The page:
27 Jul HR Case Questions
Strategic Compensation chapter 2 case, page 47
Exempt or Nonexempt
Jane Swift is becoming frustrated with her job as a shift leader at Jones Department Store. She’s worked there for 6 months, and the full-time job has turned into more than full time. Several associates have left the store, and as a result, the past several weeks she has worked 45–50 hours each week. She doesn’t mind working the extra hours; she is just frustrated because she is not getting paid overtime pay.
She asked the store manager, Amy Kostner, about the overtime pay she was due. Amy informed Jane that shift leaders are part of the management team and are classified as exempt under the Fair Labor Standards Act. The store is not required to pay exempt workers overtime pay.
Jane agrees that she is part of the management team. As a shift leader, Jane runs the floor when she is on duty. One of the assistant managers sets the daily schedule of associates each week, but Jane and other shift leaders assign the associates to various work areas as needed. Depending on store traffic, associates need to be moved from stocking shelves and cleaning to cashiering or assisting customers. When not work- ing on such management responsibilities, the shift leaders generally assume the duties of associates by assisting customers and cashiering. Jane reports that she typically spends only a little more than half of her time performing associate duties.
Shift leaders are also involved in managerial decisions. For example, they often sit in on employment interviews and typically are aware of employee terminations before the employee is fired. They also give feedback about the associates to the assistant managers who write the annual performance appraisals.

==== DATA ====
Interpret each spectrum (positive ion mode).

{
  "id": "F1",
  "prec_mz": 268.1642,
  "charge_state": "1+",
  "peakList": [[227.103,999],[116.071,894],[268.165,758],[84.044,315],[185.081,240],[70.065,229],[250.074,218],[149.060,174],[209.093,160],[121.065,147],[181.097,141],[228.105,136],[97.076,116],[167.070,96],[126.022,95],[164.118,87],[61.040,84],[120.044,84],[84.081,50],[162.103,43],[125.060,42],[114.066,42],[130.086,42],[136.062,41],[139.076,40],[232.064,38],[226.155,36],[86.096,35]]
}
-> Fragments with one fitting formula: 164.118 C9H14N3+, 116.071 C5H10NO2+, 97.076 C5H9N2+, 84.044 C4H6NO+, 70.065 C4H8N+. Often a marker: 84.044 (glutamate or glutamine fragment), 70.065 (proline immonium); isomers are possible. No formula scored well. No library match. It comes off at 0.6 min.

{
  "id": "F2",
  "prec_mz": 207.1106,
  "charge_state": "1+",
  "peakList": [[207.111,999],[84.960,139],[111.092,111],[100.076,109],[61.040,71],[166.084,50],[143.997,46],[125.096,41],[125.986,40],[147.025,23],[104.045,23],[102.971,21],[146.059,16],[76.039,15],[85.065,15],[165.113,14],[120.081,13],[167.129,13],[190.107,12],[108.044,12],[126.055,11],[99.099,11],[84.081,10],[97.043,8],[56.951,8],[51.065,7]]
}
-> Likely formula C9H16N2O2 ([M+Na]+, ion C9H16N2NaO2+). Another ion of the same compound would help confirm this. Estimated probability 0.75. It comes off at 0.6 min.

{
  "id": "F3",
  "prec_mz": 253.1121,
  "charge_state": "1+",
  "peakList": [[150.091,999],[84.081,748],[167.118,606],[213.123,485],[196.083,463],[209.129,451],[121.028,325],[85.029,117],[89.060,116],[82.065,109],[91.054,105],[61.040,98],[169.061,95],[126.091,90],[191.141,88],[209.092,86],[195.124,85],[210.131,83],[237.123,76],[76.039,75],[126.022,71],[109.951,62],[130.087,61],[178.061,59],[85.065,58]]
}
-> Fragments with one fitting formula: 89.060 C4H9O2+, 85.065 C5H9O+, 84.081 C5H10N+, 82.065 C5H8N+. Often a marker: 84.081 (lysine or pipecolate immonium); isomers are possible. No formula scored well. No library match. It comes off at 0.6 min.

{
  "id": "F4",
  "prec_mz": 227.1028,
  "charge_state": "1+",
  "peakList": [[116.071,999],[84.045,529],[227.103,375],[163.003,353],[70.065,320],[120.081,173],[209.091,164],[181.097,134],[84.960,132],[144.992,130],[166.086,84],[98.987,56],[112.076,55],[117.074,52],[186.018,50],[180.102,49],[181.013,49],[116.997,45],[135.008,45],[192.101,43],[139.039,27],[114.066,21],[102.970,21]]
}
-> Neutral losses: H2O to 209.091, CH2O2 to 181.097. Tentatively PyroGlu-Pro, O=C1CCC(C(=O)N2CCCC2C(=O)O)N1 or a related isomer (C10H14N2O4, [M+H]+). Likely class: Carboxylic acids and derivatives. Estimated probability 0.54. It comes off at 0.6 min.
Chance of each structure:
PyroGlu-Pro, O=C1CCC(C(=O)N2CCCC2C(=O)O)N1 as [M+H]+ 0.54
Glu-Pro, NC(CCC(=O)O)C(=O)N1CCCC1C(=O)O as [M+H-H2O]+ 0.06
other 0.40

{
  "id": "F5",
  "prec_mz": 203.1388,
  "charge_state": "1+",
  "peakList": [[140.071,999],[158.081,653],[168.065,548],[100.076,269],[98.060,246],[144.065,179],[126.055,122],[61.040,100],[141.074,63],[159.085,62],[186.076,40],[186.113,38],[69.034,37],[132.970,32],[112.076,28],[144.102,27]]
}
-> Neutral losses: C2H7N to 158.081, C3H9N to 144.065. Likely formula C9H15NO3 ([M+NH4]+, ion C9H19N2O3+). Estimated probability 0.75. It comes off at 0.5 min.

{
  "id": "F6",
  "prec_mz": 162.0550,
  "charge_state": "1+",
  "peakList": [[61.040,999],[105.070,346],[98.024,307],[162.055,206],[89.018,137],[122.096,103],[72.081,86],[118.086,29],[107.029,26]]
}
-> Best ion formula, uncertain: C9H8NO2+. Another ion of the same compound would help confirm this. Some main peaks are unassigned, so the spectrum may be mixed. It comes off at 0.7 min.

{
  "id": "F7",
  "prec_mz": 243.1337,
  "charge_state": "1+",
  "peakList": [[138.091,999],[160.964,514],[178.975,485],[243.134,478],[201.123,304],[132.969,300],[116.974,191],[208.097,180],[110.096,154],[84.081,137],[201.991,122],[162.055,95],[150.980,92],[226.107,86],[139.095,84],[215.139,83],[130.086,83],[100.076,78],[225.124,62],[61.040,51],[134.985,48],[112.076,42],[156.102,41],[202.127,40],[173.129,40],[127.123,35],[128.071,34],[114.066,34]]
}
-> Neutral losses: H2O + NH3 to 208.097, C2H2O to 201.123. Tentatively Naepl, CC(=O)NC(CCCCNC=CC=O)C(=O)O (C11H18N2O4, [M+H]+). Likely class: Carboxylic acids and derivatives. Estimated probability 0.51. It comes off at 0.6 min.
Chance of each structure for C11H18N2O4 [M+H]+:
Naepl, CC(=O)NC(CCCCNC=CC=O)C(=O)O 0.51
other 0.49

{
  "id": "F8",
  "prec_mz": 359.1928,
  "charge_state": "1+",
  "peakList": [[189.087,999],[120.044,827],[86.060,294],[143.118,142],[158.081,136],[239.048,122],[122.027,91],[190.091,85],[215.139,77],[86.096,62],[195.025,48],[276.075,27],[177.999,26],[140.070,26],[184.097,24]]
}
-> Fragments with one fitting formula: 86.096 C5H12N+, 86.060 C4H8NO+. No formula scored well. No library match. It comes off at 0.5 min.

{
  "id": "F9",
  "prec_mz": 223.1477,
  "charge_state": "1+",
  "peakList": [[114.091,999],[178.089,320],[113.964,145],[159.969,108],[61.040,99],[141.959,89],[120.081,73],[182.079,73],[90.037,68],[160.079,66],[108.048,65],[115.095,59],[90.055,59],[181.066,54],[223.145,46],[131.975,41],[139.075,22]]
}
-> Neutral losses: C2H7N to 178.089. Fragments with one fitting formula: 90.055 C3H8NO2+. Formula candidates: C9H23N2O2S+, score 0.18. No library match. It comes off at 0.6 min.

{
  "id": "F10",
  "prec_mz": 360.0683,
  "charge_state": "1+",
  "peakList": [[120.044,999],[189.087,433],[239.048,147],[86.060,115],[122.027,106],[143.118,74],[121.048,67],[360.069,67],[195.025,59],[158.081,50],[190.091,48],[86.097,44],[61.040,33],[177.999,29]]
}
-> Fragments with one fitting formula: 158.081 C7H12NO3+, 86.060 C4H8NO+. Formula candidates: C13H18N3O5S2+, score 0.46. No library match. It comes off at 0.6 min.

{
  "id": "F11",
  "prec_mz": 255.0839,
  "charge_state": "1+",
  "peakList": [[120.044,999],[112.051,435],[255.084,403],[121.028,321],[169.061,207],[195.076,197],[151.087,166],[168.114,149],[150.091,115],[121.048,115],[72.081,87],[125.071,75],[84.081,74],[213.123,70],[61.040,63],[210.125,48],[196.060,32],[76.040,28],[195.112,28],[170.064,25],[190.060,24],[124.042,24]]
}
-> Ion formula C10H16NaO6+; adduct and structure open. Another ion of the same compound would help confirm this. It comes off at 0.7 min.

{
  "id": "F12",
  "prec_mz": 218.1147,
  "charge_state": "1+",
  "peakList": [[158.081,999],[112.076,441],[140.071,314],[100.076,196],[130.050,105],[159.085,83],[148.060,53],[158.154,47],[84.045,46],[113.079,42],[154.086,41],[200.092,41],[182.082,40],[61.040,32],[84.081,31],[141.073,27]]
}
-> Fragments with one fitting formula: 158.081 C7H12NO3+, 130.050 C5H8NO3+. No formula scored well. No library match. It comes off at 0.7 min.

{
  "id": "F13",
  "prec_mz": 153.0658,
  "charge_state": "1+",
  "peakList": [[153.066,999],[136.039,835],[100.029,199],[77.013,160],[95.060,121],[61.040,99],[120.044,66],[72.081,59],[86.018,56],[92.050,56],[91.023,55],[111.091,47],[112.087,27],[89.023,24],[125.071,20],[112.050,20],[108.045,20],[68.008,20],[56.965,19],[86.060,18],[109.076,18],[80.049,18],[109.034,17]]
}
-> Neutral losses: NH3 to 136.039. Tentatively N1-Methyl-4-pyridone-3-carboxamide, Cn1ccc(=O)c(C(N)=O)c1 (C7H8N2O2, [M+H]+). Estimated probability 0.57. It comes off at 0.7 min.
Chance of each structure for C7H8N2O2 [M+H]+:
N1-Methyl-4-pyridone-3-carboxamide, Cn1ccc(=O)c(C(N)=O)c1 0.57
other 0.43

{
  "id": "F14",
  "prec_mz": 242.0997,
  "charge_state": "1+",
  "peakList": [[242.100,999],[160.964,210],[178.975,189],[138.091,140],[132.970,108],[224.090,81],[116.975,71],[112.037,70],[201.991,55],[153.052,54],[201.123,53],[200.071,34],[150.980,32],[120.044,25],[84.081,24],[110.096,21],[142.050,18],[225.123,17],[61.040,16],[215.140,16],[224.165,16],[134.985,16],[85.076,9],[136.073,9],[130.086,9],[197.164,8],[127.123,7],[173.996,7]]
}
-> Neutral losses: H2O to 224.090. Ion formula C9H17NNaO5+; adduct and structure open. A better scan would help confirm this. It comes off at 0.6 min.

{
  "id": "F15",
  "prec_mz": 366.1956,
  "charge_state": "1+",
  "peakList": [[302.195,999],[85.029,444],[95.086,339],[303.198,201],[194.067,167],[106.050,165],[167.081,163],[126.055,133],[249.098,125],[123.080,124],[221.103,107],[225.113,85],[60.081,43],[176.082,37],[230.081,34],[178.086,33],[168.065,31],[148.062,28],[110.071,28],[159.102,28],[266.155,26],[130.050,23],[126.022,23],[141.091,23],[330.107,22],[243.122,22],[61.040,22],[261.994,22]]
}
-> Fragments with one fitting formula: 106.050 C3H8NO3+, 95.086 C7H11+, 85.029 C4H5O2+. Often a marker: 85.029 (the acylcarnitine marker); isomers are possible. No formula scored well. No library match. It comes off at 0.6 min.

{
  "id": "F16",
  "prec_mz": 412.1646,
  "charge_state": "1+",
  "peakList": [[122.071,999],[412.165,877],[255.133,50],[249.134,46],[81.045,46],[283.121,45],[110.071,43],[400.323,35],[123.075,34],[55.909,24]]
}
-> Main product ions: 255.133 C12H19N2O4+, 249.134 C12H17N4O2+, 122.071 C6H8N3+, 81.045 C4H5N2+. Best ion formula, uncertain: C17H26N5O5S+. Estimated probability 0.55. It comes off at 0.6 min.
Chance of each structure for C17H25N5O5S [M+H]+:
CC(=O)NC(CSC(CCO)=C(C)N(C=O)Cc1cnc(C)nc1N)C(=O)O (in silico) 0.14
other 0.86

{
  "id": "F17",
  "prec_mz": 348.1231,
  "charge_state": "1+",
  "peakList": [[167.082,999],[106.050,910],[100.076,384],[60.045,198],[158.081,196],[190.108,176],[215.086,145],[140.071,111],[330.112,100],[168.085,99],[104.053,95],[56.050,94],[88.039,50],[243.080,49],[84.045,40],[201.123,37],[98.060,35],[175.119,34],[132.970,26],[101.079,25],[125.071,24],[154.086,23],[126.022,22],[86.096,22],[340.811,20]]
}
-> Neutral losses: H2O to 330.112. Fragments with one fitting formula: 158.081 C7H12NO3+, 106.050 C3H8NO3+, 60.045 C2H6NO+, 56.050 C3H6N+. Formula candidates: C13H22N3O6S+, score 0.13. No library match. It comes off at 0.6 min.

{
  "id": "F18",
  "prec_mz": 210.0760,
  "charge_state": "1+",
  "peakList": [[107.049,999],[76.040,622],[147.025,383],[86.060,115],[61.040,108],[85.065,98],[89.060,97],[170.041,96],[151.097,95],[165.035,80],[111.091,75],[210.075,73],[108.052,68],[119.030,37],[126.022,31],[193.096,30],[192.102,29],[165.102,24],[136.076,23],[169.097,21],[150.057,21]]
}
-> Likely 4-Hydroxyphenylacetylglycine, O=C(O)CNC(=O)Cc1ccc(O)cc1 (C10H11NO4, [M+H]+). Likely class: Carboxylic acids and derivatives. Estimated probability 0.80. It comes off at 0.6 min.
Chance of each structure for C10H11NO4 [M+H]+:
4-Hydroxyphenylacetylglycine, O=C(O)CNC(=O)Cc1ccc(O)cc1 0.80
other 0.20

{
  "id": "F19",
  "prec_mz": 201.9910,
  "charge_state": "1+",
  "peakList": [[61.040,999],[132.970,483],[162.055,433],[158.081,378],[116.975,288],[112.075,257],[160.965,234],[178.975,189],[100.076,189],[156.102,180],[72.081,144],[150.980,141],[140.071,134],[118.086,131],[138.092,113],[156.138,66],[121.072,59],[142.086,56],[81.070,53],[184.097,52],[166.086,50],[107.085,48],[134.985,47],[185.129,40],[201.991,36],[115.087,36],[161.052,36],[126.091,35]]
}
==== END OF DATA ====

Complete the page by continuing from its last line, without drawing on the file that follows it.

Just like a manager, Jane makes a lot of decisions during the course of her shift each day. If there is a dispute on a sale price, Jane searches the weekly sales flyer to determine the correct price. If a customer has a return, Jane reviews the transaction and initials it before the cashier can give a refund. However, she does not have complete autonomy in making decisions. For example, if a return is greater than $50.00, an assistant manager or the store manager needs to approve the refund.
But even though she agrees that she is part of the management team, Jane isn’t satisfied with Amy’s answer on her question about pay. If she isn’t eligible for overtime pay, she thinks that she should be paid more. While she is paid at a higher rate than most of the associates, she is not paid nearly as much as the assistant managers. A pay increase or overtime pay would at least make it worthwhile for her to put in the extra hours.
2-6.Why did Amy classify the shift leaders as exempt? Are there any advantages to Jones Department Store to having the shift leaders classified as exempt?
2-7.Do you think that the shift leaders are properly classified as exempt? Why or why not?
2-8.What are some factors that Amy should consider when determining whether shift leaders are
exempt or nonexempt?
Page 22 case:
Crunch the numbers!
Calculating the Costs of Increasing the Total Compensation Budget at Butcher Enterprises
Butcher Enterprises has experienced substantial employee turnover among its office workers. During exit interviews, more than 80 percent stated that low pay was the top reason for resigning. The company con- ducted a survey of local companies’ pay practices to confirm whether this concern is valid. Indeed, Butcher Enterprises’ average hourly pay rate for total compensation falls well below the market. The compensation survey showed an average hourly rate of $23 for total compensation. Of this amount, wages are $16 per hour and benefits are $7 per hour. In comparison, Butcher Enterprises spends an average hourly rate of $19 for total compensation. Of this amount, 70 percent is allocated for wages.
1-7. On an average hourly basis, how much does Butcher Enterprises spend on wages and benefits, respectively, in dollars?
1-8. How much does the company spend on wages and benefits over the course of one year for 100 office workers? Assume that each worker provides 2,080 hours of service each year.
1-9. How much additional money does the company need to match the market rates for this group of 100 employees?